Hero Reading

Many thanks to the Shorefast Foundation and the Fogo Island Inn for organizing and hosting Saturday night’s reading from my novel, Hero, originally published by Vagrant Press (Nimbus) in 2009 but current once more.

About Hero:
When Lieutenant Simon Jenson returns from the war in 1918, his wife Sarah finds him emotionally fragile and prone to violent rages. Not even their young daughter Lucy can cheer him. Worse, their lives are soon overtaken by the shadow of blackmail. Sarah and Elsa, Lucy’s governess, are forced to reconsider everything they once believed about loyalty, valour, and responsibility. “[A] brilliant new novel. Butler uses imaginative, textured language to convey the emotional contradictions of his characters.”  Atlantic Books Today.

Fogo Island Inn


The reading in Fogo Island Inn’s cinema


This has been a wonderful time on Fogo Island. The setting — the island is surrounded by icebergs at this time of year — is spectacular, and the people have been universally kind and friendly.

I was also delighted to be part of an event on May 28 to protest the unconscionable decision by the Government of Newfoundland and Labrador to close Fogo Island’s only public library, along with 53 other rural libraries around the province. So much damage to people’s lives for so little in terms of financial savings. Sad and completely unnecessary.


Cupids, NaGeira, and Easton, by Paul Butler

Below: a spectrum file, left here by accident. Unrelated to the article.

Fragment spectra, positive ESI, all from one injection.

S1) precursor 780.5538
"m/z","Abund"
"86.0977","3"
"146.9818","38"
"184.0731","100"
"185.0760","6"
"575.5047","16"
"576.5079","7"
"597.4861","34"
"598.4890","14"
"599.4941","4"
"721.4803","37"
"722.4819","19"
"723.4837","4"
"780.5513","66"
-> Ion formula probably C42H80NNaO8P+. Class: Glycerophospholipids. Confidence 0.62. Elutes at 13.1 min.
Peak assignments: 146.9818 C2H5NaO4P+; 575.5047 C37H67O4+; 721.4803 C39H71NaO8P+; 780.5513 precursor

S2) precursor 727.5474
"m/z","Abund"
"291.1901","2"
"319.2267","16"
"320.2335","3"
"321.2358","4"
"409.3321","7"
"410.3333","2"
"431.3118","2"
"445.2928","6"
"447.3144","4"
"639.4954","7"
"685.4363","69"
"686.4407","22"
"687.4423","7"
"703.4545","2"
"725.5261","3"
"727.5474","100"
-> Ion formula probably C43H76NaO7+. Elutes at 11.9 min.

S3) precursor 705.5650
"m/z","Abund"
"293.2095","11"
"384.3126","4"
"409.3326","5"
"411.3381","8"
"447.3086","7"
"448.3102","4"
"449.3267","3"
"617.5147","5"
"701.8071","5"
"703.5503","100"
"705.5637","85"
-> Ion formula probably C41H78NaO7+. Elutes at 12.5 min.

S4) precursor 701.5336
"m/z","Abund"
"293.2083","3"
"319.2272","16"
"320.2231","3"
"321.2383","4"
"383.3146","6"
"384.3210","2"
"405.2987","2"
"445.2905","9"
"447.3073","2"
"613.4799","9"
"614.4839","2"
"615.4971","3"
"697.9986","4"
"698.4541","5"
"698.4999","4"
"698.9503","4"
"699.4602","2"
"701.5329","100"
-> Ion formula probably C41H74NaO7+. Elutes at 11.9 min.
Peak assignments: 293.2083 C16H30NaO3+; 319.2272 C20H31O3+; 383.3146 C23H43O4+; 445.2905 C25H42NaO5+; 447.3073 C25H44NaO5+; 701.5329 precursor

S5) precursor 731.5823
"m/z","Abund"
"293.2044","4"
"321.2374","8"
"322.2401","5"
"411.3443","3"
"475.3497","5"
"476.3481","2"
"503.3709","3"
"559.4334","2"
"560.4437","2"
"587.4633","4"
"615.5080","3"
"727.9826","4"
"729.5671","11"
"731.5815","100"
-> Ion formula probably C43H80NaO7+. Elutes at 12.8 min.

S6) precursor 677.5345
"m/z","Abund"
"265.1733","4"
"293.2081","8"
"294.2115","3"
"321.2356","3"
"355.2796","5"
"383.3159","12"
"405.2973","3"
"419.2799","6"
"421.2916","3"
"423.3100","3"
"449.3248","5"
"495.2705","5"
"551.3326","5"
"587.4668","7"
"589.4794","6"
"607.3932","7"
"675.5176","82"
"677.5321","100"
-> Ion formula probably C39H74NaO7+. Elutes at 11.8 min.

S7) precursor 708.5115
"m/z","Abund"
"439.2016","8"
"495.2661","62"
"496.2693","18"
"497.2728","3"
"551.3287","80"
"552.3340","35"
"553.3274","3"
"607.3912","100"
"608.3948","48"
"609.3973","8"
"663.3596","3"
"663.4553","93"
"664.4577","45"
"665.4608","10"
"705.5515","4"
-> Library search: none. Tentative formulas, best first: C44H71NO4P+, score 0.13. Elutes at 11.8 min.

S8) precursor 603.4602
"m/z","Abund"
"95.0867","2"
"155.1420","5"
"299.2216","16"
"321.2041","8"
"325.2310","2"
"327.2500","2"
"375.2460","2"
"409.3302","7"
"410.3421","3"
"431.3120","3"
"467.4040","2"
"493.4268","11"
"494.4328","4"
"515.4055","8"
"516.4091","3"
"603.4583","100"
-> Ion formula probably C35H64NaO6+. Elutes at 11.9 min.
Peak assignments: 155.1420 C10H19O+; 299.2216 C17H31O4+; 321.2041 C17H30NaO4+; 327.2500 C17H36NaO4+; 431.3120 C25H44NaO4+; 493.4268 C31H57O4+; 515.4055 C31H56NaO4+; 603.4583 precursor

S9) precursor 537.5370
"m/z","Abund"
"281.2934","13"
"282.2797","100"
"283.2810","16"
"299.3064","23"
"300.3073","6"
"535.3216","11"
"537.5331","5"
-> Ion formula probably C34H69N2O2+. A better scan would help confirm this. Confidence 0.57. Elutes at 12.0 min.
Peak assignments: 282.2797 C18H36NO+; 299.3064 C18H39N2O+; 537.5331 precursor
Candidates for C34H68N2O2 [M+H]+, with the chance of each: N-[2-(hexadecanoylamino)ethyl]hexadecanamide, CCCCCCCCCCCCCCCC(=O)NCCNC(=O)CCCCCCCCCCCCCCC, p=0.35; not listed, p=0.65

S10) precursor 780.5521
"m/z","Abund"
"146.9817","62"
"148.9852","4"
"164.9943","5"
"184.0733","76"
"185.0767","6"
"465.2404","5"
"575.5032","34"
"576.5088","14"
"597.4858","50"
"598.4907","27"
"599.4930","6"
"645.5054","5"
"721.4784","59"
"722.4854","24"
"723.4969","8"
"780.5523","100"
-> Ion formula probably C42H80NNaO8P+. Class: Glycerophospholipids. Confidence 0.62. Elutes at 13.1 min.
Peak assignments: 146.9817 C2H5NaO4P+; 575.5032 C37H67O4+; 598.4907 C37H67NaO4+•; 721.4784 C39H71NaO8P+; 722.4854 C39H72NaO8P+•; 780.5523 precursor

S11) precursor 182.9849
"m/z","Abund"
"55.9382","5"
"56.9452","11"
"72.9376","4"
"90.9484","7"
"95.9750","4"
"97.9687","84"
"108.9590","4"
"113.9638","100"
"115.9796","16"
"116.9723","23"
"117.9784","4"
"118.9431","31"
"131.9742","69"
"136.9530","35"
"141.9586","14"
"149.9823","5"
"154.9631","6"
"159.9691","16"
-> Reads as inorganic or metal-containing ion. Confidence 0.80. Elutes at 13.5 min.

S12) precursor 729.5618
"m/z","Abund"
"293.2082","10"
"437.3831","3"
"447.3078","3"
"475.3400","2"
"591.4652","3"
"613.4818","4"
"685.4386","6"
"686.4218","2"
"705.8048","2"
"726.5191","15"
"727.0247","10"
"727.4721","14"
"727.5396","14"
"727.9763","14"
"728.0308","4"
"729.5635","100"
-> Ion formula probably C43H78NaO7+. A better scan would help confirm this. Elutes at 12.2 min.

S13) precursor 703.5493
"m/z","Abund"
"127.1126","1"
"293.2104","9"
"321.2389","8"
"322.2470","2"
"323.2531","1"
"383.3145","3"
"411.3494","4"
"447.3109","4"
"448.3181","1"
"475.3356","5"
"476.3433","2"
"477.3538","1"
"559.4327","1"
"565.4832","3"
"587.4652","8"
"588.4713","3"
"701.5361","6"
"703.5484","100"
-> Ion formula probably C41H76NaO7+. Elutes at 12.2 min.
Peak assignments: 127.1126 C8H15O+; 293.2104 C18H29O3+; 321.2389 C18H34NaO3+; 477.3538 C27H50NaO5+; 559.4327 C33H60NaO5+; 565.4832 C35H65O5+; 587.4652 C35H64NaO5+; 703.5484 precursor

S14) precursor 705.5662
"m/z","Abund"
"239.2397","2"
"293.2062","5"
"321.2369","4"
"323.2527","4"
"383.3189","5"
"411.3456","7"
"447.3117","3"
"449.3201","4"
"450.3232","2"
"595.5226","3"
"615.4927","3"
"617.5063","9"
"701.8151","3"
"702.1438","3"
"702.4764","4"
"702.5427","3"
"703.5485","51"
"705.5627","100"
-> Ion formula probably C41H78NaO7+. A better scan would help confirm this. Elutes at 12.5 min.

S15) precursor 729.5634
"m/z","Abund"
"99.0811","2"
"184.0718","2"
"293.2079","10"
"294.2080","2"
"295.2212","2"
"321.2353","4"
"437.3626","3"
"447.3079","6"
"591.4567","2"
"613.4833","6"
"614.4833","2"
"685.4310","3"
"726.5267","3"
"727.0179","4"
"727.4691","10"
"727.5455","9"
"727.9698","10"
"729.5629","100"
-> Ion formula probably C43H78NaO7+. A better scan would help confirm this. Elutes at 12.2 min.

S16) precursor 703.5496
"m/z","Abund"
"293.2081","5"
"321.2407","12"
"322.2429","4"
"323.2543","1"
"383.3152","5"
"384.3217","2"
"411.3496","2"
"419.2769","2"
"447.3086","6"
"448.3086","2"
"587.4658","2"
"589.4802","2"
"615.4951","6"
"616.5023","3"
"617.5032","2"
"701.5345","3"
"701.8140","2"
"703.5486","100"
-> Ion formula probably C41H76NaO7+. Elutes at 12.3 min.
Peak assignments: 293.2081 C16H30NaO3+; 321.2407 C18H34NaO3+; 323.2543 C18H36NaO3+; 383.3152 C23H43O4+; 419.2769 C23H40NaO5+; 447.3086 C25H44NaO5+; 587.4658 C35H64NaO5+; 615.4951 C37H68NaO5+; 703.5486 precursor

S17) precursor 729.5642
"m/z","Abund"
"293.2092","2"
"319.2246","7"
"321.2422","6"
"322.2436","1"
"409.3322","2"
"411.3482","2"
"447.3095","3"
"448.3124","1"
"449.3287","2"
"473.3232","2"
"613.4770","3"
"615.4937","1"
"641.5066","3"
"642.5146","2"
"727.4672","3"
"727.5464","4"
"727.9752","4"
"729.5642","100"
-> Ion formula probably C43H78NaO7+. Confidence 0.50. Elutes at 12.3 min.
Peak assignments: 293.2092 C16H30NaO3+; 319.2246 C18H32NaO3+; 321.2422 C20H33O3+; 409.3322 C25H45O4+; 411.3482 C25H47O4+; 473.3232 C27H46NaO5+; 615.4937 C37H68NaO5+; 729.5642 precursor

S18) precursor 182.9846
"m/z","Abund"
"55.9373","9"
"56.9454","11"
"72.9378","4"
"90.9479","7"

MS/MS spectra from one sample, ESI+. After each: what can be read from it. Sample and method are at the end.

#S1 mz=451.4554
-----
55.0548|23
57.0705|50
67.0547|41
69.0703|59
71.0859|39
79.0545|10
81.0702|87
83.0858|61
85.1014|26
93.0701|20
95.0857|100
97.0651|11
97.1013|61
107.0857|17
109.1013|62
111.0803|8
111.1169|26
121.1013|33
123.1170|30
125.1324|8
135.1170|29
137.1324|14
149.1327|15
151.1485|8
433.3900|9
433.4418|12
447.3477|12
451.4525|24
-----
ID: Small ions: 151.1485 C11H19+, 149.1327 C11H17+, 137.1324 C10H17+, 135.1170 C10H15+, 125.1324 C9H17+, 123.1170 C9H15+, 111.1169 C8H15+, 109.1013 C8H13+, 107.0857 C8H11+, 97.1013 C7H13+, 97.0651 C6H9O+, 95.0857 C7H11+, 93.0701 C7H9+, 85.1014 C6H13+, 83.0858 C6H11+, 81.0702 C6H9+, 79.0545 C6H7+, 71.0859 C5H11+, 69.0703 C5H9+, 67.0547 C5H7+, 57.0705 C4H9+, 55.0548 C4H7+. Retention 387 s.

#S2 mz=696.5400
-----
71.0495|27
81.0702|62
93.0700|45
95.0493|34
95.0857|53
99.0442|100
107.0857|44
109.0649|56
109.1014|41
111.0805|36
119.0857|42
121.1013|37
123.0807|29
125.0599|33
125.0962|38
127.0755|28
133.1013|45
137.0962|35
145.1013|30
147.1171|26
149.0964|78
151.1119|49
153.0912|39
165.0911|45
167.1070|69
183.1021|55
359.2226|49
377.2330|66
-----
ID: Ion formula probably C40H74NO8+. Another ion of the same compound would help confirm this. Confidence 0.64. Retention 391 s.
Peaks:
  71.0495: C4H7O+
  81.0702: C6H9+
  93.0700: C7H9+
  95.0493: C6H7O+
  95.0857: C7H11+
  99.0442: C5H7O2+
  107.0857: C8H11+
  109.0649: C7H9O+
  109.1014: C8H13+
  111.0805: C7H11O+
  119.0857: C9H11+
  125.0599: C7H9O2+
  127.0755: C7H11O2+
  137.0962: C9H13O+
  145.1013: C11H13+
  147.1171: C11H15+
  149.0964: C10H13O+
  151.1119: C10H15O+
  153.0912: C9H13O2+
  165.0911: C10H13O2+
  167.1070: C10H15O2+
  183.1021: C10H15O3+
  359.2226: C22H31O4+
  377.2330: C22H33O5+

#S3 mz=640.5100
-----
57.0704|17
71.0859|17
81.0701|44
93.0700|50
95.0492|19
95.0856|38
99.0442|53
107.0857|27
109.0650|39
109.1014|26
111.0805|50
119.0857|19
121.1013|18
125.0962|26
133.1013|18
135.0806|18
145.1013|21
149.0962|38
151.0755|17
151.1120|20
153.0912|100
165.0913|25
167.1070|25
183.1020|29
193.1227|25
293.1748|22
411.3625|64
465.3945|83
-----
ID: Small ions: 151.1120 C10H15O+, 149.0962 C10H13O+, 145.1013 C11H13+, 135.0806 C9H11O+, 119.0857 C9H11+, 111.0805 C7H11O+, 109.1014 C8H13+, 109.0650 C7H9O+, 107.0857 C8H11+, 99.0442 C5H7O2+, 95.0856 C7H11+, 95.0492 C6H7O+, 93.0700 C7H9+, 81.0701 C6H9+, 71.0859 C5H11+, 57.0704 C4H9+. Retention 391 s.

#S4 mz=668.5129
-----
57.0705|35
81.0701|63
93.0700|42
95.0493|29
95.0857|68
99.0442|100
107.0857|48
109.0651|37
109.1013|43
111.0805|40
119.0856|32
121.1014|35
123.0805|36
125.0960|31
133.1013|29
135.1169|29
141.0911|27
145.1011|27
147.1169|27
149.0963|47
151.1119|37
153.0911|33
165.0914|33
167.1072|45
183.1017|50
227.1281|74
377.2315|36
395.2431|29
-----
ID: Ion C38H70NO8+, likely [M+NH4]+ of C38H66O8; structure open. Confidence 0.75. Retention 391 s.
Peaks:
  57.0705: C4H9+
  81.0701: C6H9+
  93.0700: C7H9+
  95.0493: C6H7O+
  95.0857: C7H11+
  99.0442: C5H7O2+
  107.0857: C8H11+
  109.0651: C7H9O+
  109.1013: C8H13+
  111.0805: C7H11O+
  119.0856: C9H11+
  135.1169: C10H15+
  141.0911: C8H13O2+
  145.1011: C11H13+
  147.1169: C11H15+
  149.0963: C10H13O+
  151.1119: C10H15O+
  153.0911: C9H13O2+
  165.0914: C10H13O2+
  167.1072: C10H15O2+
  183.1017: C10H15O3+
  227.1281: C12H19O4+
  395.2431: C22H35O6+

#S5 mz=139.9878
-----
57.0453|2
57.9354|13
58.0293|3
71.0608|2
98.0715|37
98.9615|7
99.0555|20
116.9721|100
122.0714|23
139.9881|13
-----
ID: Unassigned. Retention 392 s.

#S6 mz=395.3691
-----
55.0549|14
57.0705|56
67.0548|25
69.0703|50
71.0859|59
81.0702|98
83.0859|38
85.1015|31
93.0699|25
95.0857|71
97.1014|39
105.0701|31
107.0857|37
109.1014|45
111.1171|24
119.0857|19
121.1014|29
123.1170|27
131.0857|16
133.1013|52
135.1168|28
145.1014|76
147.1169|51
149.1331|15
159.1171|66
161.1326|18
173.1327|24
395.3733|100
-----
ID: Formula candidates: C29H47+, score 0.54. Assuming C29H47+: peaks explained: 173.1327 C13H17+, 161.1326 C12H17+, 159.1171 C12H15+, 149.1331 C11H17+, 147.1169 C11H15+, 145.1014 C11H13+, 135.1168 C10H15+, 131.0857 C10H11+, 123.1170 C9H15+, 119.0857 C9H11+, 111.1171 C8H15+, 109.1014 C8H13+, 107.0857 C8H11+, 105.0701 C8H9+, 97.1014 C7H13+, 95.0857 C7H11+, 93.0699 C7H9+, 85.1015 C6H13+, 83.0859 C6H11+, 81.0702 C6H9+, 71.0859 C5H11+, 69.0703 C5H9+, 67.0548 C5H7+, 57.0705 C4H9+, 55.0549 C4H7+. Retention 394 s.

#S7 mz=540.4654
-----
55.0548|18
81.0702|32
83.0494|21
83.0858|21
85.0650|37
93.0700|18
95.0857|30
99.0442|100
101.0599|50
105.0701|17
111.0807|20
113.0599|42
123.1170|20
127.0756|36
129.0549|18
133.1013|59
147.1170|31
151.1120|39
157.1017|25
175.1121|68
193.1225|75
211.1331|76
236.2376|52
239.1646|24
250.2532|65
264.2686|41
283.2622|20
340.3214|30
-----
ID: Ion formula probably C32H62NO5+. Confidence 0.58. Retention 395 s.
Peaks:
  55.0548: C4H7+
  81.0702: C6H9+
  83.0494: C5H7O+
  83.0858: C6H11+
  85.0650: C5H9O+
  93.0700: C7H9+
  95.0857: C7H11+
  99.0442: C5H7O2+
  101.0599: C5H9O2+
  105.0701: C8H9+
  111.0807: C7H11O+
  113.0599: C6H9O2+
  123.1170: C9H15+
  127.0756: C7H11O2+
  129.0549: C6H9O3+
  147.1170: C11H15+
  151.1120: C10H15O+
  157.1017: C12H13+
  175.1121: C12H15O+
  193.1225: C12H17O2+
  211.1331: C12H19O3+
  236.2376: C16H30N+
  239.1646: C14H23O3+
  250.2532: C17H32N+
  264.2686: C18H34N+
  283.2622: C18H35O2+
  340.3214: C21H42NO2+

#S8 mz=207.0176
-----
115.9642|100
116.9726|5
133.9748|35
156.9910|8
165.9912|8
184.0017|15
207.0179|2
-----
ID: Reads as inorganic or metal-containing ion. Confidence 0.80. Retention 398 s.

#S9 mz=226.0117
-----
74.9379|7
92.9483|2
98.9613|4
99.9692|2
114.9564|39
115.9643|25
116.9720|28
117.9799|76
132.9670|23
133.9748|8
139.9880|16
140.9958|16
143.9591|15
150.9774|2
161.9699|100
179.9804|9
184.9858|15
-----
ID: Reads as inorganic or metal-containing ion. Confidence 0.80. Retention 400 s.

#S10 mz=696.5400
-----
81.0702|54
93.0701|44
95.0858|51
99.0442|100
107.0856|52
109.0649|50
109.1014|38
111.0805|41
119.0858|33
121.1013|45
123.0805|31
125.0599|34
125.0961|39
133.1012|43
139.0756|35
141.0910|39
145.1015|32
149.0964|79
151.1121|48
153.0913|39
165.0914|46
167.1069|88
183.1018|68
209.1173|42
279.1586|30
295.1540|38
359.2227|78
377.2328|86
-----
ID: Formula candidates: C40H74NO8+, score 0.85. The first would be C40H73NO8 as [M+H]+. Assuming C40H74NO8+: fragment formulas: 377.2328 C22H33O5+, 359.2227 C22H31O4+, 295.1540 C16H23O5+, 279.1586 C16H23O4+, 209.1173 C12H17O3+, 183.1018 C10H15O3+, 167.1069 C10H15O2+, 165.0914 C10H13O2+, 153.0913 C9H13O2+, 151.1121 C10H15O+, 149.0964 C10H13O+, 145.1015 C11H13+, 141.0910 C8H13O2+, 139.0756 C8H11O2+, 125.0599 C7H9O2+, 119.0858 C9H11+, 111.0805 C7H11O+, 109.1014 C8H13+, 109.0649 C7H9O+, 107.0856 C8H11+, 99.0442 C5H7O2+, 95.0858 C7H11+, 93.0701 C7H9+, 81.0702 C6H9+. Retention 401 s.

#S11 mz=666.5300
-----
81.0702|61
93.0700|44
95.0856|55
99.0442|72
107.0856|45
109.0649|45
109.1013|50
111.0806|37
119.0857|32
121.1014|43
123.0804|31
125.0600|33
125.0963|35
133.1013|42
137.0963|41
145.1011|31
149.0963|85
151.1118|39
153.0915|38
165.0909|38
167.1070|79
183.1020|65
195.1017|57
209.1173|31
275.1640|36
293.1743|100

This is a thoughtful and interesting review of three of my books — Easton, NaGeira and Cupids — by acclaimed writer Trudy Morgan Cole, author of (among other fine works) The Violent Friendship Of Esther Johnson (the friendship is with Jonathan Swift).

Compulsive Overreader

butlerbooksThese are three separate books, not a series or anything (in fact, they can’t really take place in the same fictional universe, since the events of Sheila Na’Geira’s life as narrated in Easton seem to contradict what happens in NaGeira, so they are clearly distinct stories). But I read them all in fairly quick succession over the last couple of weeks, which is why I’m reviewing them together. They are all set in the early 1600s, focusing on historical and/or legendary characters who have cast long shadows over Newfoundland’s early history — the colonizer John Guy, the pirate Peter Easton, and the Irish “princess” Sheila Na’Geira. Butler’s writing is vivid, fluent, and filled with wonderful period detail, bringing these historical names and legends to life in a series of revealing snapshots.

I say “snapshot” because each of these is a short book, dealing with only a narrow slice in…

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